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Postgres Full-Text Search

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Postgres Full-Text Search

Let's take a look at Postgres full-text search function and see how to build a query document, create a tsquery, and matching.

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Search is one of the most important features while building an application. It leads to an increase in the popularity of various search engines like Elastic Search, Solr, etc. However, all of them require a different server to be set up and data sync processes to be implemented.

Would it not be better to have a solution that could minimize overheads and allow us to focus on the main objective, which is Search? Yes, and that's where the Postgres Full-Text Search comes into the picture. It searches for the data right where it is stored in your tables. There is no need to set up a different server.

Postgres FTS (Full-Text Search) supports the following features:

1) Fuzzy Match

2) Ranking

3) Phrase Search

4) Support for multiple languages

Querying Document

Data residing in Postgres tables can be queried using three steps:

  • Build Query Document i.e create a tsvector from the description of a company.
  • Create a tsquery from your search keywords.
  • Get the matching results using match operator @@.

Let's delve deep into each of the above to understand more in detail.

Building Query Document

Our description of the department is in text format. We need to convert it to tsvector, which is basically a list of unique lexemes along with their position in the description. Lexemes are a set of tokens that represent a set of different variants of the same work to look alike. For example:

"In the English language, run, runs, ran, and running are forms of the same lexeme, conventionally written as run."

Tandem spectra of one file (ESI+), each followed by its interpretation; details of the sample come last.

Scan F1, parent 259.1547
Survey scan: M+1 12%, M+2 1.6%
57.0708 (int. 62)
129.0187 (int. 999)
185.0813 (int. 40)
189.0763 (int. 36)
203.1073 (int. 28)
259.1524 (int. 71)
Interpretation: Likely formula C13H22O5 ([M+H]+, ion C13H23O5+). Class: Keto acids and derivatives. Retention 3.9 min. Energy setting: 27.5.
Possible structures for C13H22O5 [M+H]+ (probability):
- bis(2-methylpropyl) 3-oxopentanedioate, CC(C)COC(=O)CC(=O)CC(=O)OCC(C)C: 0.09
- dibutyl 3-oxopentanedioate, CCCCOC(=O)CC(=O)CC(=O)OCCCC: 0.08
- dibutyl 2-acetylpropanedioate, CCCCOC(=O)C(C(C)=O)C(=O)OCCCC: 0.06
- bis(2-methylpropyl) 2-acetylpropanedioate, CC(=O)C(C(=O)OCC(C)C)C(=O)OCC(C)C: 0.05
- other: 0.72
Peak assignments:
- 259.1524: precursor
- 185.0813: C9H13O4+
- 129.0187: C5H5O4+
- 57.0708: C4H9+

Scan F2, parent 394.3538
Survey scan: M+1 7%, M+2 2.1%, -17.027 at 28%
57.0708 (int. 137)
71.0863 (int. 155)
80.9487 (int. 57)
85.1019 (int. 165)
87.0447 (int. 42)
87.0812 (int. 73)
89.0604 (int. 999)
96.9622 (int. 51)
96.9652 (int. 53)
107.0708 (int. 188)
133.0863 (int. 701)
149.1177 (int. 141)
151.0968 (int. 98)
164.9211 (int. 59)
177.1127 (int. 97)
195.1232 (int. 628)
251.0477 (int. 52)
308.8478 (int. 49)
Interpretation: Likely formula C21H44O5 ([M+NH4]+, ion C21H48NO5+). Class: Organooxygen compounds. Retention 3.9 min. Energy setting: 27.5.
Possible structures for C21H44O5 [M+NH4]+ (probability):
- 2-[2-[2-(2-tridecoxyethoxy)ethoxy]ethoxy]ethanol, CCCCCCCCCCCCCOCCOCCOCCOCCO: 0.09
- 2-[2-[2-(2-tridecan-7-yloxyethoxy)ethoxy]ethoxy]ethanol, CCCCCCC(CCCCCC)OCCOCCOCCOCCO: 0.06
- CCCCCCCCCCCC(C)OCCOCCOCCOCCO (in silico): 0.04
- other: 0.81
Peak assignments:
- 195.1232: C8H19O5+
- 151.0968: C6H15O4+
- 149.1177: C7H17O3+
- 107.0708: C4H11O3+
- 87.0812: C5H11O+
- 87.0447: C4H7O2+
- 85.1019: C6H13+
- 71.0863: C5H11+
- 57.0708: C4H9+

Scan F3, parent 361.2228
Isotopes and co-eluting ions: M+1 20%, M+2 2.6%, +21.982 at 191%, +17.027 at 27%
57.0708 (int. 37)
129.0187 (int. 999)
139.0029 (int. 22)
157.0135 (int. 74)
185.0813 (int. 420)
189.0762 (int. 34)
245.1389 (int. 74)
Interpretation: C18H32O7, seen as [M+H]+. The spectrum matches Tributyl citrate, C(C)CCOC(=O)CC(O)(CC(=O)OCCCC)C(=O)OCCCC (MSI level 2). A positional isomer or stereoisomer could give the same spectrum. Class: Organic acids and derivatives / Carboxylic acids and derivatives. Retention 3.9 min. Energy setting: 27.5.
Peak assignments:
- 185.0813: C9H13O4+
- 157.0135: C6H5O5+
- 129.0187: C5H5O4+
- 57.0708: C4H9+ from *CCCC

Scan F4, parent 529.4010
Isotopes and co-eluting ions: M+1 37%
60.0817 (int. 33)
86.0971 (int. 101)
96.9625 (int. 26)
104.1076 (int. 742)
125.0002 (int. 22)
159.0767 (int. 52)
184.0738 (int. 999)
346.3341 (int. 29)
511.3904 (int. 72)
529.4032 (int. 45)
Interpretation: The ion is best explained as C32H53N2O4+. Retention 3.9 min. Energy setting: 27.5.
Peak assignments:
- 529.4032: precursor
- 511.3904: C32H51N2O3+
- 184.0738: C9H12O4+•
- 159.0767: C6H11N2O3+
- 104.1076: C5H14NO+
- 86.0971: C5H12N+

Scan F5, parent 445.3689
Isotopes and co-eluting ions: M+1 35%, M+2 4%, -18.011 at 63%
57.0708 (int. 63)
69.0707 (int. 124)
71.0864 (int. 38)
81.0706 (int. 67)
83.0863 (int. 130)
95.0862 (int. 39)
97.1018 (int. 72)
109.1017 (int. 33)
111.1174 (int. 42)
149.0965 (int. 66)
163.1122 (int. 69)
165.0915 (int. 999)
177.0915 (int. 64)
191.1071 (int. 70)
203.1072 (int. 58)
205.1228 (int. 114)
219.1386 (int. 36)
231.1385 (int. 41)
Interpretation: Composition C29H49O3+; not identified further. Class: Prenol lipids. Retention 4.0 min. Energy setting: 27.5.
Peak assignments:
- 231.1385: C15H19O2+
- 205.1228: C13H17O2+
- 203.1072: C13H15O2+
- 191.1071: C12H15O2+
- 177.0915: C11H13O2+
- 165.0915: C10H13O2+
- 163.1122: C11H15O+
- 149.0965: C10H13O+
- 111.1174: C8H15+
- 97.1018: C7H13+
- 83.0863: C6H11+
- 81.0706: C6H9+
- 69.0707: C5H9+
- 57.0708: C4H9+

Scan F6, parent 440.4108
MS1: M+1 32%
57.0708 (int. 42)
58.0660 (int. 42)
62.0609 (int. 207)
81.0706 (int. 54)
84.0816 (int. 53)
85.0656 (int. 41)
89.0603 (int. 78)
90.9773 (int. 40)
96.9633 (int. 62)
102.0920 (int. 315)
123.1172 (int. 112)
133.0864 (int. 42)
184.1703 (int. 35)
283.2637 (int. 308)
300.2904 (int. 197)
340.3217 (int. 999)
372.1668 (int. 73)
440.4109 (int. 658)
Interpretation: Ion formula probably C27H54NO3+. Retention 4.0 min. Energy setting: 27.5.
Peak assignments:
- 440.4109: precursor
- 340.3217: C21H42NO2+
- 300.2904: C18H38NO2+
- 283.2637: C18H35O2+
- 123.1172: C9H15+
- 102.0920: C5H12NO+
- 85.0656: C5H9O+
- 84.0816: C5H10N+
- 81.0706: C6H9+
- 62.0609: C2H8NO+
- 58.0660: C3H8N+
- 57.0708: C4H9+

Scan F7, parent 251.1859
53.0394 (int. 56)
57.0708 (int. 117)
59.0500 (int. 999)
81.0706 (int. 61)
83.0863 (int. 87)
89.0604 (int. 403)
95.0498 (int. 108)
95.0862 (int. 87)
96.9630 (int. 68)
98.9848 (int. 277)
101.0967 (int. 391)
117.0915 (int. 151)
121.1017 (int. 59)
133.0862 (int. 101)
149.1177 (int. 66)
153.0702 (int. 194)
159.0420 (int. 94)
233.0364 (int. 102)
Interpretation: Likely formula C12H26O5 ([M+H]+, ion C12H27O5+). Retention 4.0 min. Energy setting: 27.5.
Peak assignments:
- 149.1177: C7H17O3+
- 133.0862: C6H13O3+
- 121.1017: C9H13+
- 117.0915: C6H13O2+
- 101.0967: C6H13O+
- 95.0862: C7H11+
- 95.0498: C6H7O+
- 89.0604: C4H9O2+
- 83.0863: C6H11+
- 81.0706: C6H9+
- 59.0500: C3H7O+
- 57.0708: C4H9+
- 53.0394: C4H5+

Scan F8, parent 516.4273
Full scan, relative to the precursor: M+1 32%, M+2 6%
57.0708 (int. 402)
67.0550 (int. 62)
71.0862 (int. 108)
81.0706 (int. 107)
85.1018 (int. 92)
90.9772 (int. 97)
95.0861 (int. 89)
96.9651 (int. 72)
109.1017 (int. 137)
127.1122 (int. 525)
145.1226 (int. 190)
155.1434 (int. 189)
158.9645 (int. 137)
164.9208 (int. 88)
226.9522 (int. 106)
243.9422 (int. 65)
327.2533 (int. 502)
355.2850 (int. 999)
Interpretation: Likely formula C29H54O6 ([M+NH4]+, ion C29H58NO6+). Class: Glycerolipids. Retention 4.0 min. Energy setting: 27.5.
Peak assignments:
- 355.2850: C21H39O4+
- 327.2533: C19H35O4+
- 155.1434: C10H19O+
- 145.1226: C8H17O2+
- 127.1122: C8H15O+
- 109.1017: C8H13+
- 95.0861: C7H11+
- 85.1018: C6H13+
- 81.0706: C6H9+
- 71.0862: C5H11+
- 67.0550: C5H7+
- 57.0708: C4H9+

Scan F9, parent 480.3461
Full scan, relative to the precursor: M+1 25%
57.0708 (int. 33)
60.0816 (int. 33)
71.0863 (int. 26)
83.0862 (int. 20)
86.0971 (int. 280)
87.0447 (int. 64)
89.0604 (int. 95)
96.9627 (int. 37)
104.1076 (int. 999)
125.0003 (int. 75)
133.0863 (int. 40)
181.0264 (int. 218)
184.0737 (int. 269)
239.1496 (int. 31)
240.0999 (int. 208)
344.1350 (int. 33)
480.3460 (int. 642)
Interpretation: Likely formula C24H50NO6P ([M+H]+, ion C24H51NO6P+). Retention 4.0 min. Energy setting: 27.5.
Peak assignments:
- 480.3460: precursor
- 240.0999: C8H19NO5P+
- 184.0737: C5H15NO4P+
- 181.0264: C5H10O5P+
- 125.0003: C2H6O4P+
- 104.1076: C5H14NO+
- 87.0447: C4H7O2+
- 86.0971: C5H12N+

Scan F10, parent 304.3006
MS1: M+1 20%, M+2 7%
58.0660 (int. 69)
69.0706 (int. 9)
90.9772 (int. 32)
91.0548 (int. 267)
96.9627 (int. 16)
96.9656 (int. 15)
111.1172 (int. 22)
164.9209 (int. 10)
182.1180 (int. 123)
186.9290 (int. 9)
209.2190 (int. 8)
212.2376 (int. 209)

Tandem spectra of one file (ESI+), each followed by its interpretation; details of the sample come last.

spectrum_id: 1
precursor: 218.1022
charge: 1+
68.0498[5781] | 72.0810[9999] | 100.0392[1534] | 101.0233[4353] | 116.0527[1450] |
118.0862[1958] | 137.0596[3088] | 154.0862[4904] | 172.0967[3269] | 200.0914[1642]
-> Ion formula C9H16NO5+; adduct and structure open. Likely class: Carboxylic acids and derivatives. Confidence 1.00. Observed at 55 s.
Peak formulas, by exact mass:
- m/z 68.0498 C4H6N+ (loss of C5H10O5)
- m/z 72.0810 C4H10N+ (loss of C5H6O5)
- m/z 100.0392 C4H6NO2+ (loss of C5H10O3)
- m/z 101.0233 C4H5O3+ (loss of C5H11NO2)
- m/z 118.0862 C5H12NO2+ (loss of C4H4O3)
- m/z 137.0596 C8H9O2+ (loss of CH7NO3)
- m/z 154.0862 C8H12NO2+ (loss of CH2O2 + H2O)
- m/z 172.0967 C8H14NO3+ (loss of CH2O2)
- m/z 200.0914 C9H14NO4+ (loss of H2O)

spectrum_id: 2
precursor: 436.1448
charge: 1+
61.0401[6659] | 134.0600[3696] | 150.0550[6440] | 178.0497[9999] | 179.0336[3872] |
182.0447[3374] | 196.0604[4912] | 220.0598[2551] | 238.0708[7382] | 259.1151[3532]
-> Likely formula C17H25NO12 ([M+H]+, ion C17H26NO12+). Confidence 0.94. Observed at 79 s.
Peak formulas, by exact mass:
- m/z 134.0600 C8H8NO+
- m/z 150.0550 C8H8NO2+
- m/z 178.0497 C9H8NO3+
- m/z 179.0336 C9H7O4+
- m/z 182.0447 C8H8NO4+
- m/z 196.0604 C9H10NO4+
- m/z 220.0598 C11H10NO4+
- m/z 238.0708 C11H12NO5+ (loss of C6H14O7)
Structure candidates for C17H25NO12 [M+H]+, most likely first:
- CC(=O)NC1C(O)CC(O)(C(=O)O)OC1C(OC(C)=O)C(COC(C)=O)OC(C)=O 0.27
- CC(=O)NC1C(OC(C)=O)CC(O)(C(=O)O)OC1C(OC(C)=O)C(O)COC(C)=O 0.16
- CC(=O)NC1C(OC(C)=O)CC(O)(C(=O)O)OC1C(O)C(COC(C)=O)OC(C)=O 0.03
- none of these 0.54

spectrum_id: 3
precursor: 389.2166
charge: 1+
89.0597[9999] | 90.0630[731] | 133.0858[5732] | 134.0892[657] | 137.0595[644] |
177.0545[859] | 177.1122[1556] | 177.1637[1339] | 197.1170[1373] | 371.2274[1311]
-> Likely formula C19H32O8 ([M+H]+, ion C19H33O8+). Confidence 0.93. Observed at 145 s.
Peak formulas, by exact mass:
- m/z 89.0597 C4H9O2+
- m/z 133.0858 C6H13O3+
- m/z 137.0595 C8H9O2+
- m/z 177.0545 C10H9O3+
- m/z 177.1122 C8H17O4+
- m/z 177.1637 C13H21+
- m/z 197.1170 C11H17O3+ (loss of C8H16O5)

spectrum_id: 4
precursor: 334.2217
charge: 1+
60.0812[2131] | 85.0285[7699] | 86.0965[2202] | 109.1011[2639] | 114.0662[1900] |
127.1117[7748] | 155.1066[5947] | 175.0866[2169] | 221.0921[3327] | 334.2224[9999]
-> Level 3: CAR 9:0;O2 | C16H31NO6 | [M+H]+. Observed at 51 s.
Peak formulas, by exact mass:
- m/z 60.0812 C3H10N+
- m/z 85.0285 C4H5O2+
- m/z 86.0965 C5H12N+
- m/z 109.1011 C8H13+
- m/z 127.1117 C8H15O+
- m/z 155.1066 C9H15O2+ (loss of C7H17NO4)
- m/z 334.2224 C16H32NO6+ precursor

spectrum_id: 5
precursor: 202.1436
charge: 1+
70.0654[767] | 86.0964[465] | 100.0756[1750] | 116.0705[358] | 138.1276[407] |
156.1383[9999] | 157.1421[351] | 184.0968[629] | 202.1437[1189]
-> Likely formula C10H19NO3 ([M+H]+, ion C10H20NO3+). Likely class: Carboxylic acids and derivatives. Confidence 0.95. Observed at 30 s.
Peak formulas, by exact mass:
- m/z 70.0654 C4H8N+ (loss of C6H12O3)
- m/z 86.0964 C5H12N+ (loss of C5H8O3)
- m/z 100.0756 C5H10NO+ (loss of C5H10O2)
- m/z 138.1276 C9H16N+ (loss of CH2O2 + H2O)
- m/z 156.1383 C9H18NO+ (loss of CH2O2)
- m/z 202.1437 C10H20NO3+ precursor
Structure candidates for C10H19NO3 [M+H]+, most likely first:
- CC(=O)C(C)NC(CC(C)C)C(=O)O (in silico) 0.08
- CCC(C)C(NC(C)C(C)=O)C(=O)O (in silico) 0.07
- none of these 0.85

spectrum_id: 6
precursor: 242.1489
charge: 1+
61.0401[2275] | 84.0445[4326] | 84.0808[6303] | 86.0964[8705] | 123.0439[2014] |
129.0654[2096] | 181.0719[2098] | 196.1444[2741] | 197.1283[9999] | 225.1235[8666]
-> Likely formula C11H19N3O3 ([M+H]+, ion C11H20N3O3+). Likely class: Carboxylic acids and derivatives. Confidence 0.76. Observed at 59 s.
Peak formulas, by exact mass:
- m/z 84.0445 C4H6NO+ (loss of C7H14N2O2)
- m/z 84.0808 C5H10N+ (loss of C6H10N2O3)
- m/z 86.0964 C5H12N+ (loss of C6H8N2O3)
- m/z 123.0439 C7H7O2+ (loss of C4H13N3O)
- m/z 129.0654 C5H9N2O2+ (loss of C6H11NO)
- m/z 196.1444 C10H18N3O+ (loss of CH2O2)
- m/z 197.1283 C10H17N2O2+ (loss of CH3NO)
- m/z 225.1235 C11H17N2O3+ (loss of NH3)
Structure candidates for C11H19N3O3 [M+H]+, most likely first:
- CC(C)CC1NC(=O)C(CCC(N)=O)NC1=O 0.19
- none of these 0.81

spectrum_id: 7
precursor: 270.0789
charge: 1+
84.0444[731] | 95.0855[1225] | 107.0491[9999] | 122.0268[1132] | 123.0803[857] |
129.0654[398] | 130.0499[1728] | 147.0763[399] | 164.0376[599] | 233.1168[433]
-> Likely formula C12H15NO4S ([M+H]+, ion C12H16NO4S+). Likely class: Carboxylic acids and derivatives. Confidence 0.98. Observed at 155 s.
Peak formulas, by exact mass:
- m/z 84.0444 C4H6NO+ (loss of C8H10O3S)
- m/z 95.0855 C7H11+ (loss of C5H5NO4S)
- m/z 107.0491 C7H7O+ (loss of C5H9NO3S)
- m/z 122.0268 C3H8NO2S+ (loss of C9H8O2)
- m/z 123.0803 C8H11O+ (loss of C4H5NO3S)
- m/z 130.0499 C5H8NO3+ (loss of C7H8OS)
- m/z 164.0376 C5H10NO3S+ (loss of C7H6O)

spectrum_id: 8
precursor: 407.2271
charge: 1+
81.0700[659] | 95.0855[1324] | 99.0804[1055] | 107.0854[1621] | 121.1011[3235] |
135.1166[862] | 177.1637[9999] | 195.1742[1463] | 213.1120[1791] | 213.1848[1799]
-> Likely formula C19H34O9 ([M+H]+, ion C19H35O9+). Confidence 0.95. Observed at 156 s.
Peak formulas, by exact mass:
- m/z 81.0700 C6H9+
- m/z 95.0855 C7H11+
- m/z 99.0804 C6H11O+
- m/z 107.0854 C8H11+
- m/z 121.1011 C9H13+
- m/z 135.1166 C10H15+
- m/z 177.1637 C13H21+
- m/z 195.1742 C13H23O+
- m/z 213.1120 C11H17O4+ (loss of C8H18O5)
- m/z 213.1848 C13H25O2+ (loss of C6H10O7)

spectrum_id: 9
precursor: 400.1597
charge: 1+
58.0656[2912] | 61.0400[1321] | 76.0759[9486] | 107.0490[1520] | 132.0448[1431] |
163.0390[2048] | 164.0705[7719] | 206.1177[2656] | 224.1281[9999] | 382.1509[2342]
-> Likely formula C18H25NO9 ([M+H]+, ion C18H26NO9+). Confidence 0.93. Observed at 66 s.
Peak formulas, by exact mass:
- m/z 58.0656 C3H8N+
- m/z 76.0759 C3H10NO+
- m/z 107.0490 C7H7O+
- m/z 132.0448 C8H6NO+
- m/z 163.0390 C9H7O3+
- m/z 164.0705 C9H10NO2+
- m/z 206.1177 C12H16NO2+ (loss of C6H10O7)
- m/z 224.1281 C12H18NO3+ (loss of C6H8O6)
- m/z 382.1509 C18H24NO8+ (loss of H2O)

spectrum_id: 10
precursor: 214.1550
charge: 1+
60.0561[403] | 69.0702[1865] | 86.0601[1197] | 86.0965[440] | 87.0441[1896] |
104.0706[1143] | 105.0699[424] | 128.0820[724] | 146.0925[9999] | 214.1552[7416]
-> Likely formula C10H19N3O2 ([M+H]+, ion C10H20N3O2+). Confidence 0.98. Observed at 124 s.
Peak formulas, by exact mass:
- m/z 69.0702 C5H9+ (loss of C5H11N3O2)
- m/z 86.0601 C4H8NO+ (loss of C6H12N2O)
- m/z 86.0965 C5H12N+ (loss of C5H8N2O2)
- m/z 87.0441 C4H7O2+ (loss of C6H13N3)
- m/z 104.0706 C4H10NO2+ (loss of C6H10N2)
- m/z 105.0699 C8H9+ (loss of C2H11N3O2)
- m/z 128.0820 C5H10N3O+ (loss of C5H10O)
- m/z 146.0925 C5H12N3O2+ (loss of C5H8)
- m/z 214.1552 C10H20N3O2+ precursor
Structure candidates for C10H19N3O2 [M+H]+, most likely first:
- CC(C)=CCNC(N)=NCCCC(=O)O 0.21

The to_tsvector function is used to convert plain text description into a list of lexemes.

select * from 
to_tsvector('english', 'This department delivers the actual product to customers');

to_tsvector
----------------
'actual':5 'custom':8 'deliv':3 'depart':2 'product':6

In the above example, we parsed a simple text to create a list of tokens. The output contains the unique lexemes along with their position in which they appear in the above text.

Creating a tsquery

We now need to create a tsquery from our search keywords. For that, we will use a Postgres function to_tsquery to get a list of keywords. Let's see an example:

select * from to_tsquery('english', 'product | customer');

to_tsquery
----------------
'product' | 'custom'

In the above example, we passed two arguments to to_tsquery function.

1) arg1: It specifies the name of the dictionary that we want to Postgres to use to understand our text
2) arg2: It is text of keywords separated by boolean operators.

The output of tsquery contains the list of tokens and their logical relationship.

Postgres supports various logical operators like OR(|), AND(&) , NOT(!) and parentheses as well.

Matching Document

Now that we know how to create a tsvector and tsquery, we will see how to search for a word in a text. For this, we use @@ operator to perform a match between a tsvector and tsquery.

select to_tsvector('english', 'This department delivers the actual product to customers')